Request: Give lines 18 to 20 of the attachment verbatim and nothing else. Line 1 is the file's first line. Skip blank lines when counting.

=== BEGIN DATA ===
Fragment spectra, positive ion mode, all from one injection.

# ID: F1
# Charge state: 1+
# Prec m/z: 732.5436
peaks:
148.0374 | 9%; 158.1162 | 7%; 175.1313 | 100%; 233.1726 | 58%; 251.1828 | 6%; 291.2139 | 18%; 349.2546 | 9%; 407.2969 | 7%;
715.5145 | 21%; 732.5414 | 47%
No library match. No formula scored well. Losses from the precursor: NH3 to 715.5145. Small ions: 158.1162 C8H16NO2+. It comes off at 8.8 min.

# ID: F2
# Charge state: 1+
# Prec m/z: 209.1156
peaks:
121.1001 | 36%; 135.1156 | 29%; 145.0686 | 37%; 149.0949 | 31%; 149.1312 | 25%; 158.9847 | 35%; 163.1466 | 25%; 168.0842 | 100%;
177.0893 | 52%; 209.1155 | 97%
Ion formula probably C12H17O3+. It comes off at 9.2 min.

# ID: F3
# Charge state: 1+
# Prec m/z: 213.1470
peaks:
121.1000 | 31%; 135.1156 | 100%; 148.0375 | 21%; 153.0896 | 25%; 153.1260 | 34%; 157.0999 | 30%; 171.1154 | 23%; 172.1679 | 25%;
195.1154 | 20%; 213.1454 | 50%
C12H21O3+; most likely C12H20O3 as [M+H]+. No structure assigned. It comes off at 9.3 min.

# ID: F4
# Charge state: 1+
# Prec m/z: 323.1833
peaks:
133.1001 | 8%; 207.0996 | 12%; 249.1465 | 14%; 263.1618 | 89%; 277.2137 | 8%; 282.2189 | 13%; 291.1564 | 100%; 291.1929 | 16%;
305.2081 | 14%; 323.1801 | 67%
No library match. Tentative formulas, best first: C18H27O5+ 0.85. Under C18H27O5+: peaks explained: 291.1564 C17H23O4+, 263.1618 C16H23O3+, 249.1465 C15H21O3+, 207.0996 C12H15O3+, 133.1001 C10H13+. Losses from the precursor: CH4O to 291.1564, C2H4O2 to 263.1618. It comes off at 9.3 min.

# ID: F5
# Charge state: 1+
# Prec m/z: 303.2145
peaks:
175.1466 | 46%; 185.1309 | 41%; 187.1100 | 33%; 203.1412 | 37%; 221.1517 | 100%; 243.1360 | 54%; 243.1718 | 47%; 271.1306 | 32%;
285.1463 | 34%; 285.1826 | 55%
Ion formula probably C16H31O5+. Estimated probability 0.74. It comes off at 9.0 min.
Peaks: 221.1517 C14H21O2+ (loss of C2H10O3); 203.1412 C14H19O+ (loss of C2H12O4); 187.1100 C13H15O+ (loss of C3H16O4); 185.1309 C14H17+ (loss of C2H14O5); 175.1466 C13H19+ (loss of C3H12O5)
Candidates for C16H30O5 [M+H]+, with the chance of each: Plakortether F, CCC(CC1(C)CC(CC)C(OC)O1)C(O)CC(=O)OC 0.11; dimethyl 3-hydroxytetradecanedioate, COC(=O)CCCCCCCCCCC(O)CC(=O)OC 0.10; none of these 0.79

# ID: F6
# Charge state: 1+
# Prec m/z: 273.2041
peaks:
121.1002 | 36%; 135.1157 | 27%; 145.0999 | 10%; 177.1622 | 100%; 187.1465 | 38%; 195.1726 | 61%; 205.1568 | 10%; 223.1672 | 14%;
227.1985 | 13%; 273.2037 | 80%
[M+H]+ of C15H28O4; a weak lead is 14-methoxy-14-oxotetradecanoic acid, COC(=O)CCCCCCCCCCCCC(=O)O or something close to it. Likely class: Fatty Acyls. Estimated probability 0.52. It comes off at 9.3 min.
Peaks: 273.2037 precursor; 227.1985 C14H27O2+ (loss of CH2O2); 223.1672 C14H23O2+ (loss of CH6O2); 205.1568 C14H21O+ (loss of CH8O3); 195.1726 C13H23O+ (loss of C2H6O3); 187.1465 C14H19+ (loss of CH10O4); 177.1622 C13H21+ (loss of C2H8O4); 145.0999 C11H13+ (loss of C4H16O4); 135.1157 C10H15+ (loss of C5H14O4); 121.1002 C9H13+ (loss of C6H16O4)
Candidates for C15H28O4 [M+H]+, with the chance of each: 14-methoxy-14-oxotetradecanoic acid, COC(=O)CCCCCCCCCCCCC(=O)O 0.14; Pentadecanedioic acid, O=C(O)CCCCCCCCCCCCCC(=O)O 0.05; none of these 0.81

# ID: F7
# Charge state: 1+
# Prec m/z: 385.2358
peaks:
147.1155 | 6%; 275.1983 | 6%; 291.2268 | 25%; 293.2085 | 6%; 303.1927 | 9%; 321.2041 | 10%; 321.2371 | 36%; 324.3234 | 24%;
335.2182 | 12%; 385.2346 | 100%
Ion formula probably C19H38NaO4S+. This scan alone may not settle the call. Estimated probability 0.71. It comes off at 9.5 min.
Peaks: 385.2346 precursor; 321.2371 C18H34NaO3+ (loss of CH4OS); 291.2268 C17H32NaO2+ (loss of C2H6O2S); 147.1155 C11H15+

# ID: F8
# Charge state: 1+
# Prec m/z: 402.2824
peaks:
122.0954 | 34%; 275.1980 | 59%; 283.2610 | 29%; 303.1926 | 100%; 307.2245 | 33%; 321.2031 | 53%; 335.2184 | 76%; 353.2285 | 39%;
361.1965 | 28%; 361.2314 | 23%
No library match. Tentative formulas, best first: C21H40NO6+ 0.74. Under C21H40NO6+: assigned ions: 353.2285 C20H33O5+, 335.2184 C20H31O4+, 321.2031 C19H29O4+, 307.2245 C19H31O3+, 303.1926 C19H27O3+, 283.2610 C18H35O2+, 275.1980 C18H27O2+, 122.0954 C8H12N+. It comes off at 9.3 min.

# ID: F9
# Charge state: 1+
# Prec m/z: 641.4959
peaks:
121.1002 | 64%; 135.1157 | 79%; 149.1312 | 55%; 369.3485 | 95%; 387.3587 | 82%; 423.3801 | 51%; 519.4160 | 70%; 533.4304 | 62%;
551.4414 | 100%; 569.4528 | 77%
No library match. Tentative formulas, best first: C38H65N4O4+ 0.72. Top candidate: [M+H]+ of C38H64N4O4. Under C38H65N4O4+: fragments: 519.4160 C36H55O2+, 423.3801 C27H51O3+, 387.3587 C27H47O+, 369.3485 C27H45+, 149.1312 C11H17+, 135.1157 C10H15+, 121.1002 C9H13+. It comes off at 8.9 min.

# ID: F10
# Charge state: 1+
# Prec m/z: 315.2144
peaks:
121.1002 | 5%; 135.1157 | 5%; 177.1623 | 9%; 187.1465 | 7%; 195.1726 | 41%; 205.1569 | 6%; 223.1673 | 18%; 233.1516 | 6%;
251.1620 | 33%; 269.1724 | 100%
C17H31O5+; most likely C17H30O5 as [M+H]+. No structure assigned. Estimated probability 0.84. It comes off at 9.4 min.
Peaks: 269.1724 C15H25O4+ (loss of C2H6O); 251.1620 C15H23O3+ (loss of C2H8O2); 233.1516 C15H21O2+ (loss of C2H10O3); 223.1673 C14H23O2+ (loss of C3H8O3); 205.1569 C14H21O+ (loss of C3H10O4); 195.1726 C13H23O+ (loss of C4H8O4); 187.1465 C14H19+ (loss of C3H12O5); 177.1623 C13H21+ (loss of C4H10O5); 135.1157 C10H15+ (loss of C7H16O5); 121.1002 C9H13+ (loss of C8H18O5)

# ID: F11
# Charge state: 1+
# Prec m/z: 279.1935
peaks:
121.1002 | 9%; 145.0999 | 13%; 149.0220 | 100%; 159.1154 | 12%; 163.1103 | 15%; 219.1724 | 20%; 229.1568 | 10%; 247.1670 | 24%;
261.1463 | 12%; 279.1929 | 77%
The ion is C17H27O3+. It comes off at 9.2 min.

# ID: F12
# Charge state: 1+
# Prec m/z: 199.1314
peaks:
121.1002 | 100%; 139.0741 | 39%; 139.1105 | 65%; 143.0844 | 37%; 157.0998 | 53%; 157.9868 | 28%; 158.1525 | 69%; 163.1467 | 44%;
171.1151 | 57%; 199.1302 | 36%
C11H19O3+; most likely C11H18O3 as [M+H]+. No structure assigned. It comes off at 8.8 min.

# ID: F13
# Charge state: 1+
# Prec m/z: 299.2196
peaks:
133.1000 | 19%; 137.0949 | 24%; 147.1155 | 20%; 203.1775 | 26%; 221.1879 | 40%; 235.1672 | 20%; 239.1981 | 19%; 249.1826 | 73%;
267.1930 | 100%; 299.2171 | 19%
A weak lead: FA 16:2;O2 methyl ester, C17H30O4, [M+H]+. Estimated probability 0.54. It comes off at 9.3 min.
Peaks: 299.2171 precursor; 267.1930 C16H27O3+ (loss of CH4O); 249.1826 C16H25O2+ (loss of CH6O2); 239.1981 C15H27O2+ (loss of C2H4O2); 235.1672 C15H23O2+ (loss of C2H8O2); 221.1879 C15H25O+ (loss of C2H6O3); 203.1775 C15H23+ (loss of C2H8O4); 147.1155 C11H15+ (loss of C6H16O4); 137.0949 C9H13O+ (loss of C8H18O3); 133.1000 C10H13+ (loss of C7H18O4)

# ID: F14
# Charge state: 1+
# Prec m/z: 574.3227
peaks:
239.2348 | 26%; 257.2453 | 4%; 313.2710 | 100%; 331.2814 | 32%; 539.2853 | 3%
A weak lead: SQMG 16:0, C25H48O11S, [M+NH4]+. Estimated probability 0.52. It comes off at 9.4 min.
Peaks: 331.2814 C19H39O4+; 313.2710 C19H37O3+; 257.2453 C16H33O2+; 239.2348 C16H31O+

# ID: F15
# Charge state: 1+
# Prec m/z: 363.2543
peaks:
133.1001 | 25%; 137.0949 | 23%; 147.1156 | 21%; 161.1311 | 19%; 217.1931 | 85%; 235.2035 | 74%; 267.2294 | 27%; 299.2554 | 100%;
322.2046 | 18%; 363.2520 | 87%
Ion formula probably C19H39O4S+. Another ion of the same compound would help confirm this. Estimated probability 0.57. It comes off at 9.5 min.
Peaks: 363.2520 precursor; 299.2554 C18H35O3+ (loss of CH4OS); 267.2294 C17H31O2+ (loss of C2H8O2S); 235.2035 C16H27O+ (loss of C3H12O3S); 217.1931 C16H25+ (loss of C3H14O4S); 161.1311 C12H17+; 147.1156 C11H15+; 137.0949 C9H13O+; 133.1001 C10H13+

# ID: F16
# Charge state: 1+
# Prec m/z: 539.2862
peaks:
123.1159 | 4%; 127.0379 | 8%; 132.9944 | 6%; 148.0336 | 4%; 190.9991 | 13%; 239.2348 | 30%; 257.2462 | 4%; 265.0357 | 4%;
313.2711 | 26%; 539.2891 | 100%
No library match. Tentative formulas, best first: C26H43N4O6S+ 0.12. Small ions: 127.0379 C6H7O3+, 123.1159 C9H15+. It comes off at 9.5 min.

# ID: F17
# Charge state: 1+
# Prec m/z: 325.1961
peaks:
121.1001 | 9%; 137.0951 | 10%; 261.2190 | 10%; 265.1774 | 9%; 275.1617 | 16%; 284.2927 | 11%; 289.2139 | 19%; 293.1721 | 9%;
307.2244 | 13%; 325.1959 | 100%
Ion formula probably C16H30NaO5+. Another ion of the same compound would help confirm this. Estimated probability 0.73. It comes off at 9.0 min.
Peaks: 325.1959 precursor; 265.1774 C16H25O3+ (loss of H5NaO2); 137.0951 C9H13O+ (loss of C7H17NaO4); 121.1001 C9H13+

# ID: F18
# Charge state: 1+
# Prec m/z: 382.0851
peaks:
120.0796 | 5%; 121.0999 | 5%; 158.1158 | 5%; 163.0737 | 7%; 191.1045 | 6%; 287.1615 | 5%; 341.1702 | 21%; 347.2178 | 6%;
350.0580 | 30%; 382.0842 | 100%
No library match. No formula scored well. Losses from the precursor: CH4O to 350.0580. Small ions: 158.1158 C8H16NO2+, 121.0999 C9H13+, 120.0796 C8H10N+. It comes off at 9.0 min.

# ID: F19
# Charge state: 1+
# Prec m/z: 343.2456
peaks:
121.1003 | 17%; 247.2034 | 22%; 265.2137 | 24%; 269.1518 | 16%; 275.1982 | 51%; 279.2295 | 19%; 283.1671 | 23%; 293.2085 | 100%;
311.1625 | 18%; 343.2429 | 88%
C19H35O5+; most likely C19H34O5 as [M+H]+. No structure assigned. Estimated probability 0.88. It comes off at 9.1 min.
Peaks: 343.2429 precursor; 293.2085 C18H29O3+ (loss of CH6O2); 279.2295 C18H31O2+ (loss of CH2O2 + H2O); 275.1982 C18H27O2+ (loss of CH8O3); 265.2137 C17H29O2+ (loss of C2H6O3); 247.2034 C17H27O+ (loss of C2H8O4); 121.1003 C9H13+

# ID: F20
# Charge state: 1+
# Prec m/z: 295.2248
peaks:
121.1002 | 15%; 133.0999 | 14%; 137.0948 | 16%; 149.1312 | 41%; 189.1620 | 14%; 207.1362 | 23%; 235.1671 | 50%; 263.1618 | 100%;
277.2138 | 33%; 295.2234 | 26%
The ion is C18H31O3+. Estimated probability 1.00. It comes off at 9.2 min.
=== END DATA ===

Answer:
# Prec m/z: 213.1470
peaks:
121.1000 | 31%; 135.1156 | 100%; 148.0375 | 21%; 153.0896 | 25%; 153.1260 | 34%; 157.0999 | 30%; 171.1154 | 23%; 172.1679 | 25%;